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On leading horses to water

Ever try to persuade someone to do something that could significantly improve their quality of life? Like your kid, maybe. Or a close friend or relative.

I'm not talking about trying to impose your finely honed view of the world on someone else. I am talking about trying to motivate them about taking steps towards getting a little more active.

It's not easy. It may even be futile.

A recent study suggests that doctors who talk to obese patients and their families about losing weight feel their words will have no effect.

The study's lead author — Dr. Sarah Barlow, a pediatric obesity specialist in St. Louis — says despite doctors' best efforts, they find families lack motivation or are so overwhelmed by the stresses of day-to-day living that they can't or won't change their eating or exercise habits.

The study found that families who changed what they ate and their level of exercise came to appointments already motivated — they wanted to lose weight and change their behaviour.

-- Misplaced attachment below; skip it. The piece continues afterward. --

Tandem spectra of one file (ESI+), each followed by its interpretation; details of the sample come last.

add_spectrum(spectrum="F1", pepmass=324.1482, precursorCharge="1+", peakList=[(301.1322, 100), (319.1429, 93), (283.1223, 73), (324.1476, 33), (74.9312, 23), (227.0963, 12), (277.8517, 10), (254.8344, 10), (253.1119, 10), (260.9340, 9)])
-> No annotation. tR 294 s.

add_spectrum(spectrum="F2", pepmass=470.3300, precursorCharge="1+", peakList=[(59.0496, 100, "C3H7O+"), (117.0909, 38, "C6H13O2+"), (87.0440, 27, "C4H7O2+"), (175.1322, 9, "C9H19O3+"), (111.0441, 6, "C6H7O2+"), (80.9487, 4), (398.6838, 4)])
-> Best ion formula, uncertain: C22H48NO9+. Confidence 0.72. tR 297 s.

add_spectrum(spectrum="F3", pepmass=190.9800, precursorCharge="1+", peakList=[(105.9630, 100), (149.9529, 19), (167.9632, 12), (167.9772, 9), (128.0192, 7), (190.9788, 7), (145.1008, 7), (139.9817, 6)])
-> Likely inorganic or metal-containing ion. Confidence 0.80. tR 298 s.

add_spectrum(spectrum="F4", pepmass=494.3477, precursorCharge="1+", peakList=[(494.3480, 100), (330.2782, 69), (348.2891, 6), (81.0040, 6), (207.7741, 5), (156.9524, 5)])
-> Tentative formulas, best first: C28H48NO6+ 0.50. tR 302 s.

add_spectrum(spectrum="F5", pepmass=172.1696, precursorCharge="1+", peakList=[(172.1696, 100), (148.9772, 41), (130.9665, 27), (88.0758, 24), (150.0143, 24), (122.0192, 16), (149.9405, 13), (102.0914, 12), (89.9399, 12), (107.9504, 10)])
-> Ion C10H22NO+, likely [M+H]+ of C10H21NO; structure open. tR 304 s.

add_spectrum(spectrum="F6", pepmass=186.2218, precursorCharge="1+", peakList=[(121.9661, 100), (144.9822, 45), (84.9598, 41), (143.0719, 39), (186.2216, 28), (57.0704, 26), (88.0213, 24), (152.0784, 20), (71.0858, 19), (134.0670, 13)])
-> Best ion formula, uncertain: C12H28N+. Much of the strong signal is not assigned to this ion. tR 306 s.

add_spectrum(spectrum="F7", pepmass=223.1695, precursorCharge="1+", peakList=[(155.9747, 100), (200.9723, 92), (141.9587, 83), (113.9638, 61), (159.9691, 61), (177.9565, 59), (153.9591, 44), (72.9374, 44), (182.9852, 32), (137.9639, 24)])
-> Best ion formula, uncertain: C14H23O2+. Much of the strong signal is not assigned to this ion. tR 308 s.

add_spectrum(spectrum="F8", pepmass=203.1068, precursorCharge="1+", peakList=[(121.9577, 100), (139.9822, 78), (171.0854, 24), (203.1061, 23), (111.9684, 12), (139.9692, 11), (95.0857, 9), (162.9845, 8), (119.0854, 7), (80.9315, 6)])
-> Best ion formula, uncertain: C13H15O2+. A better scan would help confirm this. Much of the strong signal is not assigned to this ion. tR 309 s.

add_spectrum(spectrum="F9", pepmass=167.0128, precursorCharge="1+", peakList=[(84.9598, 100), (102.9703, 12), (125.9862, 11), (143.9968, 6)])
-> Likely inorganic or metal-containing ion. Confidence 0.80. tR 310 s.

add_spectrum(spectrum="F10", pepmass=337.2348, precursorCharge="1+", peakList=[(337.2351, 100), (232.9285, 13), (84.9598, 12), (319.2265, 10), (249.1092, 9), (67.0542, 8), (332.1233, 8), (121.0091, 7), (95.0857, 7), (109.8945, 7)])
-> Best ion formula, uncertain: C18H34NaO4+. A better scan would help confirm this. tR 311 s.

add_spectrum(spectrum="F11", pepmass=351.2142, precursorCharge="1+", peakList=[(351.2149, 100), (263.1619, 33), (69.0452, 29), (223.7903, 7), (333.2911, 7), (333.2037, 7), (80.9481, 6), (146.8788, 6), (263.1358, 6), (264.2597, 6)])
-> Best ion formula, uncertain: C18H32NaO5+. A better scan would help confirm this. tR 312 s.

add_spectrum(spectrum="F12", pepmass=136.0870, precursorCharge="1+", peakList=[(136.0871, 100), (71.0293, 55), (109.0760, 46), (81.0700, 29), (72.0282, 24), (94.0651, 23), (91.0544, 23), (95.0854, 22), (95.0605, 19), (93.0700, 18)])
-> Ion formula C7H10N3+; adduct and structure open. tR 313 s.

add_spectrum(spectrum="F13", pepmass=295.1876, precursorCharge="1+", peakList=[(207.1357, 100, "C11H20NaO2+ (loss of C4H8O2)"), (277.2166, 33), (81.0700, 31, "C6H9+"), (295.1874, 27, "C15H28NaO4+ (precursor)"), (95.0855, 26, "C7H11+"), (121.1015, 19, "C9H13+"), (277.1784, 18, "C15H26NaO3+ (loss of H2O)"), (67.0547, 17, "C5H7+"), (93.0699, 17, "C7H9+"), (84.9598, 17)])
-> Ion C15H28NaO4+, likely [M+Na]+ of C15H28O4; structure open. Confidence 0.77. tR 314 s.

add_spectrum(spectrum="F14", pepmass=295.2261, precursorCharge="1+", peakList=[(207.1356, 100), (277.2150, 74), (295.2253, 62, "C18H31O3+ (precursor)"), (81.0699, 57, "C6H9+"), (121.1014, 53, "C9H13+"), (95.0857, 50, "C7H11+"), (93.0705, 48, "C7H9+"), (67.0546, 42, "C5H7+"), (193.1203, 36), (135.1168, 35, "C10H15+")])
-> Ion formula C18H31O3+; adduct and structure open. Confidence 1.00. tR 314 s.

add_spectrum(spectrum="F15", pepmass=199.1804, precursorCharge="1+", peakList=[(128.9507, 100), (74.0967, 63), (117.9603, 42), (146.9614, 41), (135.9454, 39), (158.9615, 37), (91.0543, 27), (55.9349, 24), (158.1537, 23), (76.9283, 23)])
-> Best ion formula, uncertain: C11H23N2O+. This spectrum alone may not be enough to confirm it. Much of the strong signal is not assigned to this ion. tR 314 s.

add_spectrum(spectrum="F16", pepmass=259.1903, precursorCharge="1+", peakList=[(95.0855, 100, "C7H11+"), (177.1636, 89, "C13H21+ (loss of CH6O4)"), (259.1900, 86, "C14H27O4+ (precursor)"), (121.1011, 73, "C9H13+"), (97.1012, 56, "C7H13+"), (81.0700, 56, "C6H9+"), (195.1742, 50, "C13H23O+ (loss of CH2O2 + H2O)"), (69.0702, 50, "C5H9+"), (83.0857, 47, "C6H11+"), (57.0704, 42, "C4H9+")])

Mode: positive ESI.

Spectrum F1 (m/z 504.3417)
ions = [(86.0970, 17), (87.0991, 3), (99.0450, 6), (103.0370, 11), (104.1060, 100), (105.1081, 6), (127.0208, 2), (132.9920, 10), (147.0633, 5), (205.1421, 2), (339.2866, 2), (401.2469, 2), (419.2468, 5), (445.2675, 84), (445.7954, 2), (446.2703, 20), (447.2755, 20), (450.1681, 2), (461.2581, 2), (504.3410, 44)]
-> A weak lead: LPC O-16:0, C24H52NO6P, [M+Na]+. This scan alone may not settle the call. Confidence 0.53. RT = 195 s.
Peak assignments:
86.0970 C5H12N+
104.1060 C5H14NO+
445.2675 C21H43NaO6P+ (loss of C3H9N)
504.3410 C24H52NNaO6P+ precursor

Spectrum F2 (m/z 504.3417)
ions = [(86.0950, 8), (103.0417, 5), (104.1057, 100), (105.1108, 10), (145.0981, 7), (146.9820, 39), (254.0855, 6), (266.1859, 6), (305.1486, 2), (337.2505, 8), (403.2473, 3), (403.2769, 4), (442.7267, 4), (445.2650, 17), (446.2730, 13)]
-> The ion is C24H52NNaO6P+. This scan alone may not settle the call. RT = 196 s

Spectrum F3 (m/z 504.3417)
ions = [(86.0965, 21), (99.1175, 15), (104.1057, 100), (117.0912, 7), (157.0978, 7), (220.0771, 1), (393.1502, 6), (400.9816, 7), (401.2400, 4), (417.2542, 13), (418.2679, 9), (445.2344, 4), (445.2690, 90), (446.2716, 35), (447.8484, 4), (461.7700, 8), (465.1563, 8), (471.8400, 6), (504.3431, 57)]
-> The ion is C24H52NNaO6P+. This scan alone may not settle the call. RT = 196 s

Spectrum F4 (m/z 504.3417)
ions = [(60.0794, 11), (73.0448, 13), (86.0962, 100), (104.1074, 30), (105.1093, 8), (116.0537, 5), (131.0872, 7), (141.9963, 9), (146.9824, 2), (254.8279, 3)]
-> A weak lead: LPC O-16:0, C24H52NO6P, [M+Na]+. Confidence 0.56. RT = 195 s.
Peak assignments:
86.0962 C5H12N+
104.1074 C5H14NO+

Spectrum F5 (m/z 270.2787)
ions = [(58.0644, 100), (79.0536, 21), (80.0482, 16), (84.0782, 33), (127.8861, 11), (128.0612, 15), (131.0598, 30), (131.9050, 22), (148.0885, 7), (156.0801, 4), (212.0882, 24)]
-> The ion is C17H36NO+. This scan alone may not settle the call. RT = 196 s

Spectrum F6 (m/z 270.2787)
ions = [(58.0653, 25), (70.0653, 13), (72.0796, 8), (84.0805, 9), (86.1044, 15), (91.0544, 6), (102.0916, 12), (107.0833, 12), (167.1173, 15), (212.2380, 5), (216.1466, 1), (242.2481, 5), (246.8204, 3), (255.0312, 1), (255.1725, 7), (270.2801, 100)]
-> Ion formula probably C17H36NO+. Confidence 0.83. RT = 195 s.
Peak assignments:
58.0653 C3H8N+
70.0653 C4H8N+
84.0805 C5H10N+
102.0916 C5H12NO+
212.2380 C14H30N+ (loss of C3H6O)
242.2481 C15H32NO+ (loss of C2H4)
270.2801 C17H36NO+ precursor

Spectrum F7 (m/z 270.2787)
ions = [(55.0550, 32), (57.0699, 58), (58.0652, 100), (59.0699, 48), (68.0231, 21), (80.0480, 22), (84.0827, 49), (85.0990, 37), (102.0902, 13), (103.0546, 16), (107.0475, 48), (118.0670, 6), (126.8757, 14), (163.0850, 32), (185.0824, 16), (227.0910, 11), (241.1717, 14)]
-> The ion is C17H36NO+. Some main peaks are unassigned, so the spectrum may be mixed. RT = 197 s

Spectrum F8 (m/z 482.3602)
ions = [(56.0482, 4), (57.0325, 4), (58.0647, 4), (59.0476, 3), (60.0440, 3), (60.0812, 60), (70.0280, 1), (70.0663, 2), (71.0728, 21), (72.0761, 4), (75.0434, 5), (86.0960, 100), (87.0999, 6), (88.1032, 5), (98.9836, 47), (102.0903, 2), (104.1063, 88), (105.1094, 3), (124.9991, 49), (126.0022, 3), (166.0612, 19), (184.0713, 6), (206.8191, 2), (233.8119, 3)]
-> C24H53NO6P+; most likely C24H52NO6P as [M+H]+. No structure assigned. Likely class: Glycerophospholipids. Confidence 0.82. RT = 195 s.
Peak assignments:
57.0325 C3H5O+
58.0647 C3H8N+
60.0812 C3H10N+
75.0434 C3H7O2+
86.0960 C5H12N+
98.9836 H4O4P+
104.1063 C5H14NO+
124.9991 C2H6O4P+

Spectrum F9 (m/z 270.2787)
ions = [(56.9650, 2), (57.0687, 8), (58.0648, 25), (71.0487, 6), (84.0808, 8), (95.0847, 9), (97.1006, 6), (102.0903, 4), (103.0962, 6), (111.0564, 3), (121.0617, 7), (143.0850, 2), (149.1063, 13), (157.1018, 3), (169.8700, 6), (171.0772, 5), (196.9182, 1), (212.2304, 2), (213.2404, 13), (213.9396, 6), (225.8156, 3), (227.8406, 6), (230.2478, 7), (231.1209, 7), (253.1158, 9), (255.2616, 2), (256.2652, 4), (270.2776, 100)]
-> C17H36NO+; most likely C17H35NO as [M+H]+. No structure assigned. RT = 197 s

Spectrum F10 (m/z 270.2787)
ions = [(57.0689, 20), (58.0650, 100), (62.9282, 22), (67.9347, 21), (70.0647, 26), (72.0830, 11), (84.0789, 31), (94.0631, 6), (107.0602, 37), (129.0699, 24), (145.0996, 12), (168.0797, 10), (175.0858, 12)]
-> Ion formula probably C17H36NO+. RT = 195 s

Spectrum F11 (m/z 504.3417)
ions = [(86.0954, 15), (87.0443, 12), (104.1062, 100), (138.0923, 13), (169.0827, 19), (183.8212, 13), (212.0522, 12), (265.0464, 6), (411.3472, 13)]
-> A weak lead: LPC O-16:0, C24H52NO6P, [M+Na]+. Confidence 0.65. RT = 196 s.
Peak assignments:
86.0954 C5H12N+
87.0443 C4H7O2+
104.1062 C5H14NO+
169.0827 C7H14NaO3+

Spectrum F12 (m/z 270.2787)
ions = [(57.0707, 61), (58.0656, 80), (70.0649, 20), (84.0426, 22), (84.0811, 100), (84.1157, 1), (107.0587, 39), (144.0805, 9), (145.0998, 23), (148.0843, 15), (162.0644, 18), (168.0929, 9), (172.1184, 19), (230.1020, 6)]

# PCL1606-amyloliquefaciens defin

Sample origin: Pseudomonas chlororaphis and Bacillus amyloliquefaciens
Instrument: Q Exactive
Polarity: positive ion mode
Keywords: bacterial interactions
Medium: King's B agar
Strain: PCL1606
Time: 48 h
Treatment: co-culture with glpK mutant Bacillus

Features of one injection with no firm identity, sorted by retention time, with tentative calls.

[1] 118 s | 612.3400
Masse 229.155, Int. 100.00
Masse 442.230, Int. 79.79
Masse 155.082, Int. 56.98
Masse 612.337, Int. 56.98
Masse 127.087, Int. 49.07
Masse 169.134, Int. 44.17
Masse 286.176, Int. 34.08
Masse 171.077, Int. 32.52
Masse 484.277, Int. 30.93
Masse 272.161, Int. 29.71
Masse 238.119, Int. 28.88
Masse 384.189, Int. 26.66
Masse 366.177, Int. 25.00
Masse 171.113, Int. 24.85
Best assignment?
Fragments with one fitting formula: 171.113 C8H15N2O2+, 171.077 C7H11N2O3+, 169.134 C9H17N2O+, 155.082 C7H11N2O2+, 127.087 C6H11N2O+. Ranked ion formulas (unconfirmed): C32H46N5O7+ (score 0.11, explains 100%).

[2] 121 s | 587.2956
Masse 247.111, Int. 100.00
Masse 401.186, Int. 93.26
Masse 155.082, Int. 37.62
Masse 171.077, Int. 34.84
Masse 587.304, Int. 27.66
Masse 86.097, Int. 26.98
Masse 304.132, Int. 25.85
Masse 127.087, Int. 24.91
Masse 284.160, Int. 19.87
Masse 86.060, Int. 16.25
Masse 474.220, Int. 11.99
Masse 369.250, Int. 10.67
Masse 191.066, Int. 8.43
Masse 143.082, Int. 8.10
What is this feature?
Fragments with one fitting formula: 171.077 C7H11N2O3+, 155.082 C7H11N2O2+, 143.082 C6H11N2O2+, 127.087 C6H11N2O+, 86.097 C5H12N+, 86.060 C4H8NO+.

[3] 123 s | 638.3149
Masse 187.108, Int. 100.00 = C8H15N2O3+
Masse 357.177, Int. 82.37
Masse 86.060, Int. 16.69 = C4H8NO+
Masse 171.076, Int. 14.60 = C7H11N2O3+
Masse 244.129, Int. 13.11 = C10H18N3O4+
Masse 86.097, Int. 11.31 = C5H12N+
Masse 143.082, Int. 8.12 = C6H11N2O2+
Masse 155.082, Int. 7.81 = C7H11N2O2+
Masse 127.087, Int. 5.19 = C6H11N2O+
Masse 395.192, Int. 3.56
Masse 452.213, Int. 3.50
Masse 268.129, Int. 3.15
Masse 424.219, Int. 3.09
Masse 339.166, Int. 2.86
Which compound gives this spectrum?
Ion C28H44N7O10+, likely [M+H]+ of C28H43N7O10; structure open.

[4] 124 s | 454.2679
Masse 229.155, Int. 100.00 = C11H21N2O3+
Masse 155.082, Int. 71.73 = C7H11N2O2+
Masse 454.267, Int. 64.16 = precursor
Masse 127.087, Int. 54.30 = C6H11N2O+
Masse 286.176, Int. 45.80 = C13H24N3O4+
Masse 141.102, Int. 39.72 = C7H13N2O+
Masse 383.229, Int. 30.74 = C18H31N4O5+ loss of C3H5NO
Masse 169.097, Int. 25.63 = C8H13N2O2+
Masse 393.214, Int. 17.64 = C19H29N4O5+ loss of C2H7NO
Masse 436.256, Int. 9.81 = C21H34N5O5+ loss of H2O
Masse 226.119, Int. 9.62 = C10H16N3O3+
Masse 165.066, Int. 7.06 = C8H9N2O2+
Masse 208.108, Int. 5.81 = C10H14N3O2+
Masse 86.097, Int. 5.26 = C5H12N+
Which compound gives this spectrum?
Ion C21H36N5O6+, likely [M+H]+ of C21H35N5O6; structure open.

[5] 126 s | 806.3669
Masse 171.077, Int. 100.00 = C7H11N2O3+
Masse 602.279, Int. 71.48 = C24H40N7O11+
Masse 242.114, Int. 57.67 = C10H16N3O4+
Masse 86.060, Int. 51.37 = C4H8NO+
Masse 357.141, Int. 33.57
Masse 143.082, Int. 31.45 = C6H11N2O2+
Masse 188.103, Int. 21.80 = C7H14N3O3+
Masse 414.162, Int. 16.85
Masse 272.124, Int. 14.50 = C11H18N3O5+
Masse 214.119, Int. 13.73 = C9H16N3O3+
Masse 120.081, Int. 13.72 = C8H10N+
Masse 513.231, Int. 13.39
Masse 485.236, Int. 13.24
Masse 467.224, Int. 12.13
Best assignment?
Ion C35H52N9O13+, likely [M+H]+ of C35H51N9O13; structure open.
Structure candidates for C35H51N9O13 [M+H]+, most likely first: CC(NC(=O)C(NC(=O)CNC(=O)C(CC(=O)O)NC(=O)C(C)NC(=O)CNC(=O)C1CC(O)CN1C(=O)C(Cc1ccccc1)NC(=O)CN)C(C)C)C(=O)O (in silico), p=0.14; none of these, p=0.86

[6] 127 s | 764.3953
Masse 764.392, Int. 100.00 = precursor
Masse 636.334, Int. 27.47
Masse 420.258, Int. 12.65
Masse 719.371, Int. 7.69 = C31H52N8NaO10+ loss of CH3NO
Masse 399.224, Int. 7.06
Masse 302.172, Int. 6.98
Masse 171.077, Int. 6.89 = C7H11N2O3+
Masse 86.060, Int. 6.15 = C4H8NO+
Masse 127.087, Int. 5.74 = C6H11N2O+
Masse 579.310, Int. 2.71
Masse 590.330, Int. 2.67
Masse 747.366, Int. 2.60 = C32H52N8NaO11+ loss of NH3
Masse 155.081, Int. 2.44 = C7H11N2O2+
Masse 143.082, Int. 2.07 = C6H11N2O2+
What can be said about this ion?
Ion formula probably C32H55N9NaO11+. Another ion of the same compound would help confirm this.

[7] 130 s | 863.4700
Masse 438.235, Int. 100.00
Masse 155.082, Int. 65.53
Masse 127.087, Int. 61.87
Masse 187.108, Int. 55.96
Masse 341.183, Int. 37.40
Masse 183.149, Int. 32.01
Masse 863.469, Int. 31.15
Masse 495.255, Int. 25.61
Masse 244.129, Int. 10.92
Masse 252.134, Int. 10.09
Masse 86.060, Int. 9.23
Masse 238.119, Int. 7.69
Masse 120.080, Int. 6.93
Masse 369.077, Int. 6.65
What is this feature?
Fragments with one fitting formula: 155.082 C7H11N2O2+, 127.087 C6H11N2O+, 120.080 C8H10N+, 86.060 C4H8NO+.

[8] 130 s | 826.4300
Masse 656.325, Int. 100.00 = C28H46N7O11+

On the bright side, if the target of your good advice can come to understand that you don't necessarily need radical change to make a radical difference, anything is possible. The latest edition of the Mayo Clinic Proceedings devotes a lot of space to a study called the "Effects of High-Intensity Interval Walking Training on Physical Fitness and Blood Pressure in Middle-Aged and Older People". Yeah, the study found that the harder you work out, the better the benefits. It also found that the fact you get off the couch and work out at all is going to go a long way toward improving your health.

The journal devotes its lead editorial Exercise: A Walk in the Park? to the topic.

"Emphasis is moving away from intermittent sweat-drenched bouts of arduous exercise to more frequent walking, whether in the park, at work, or at home," Dr. James Levine writes.

"Walking exposes participants to few activity-associated injuries, whereas nearly all high-intensity athletes experience sports-associated injuries. Overall, the critical health benefit may be derived from the displacement of sedentariness by activity."

He notes that as a species, we evolved to walk and we spent much of our day doing that up until the past 150 years when we started to give up using our legs to get around. Walk more, weigh less.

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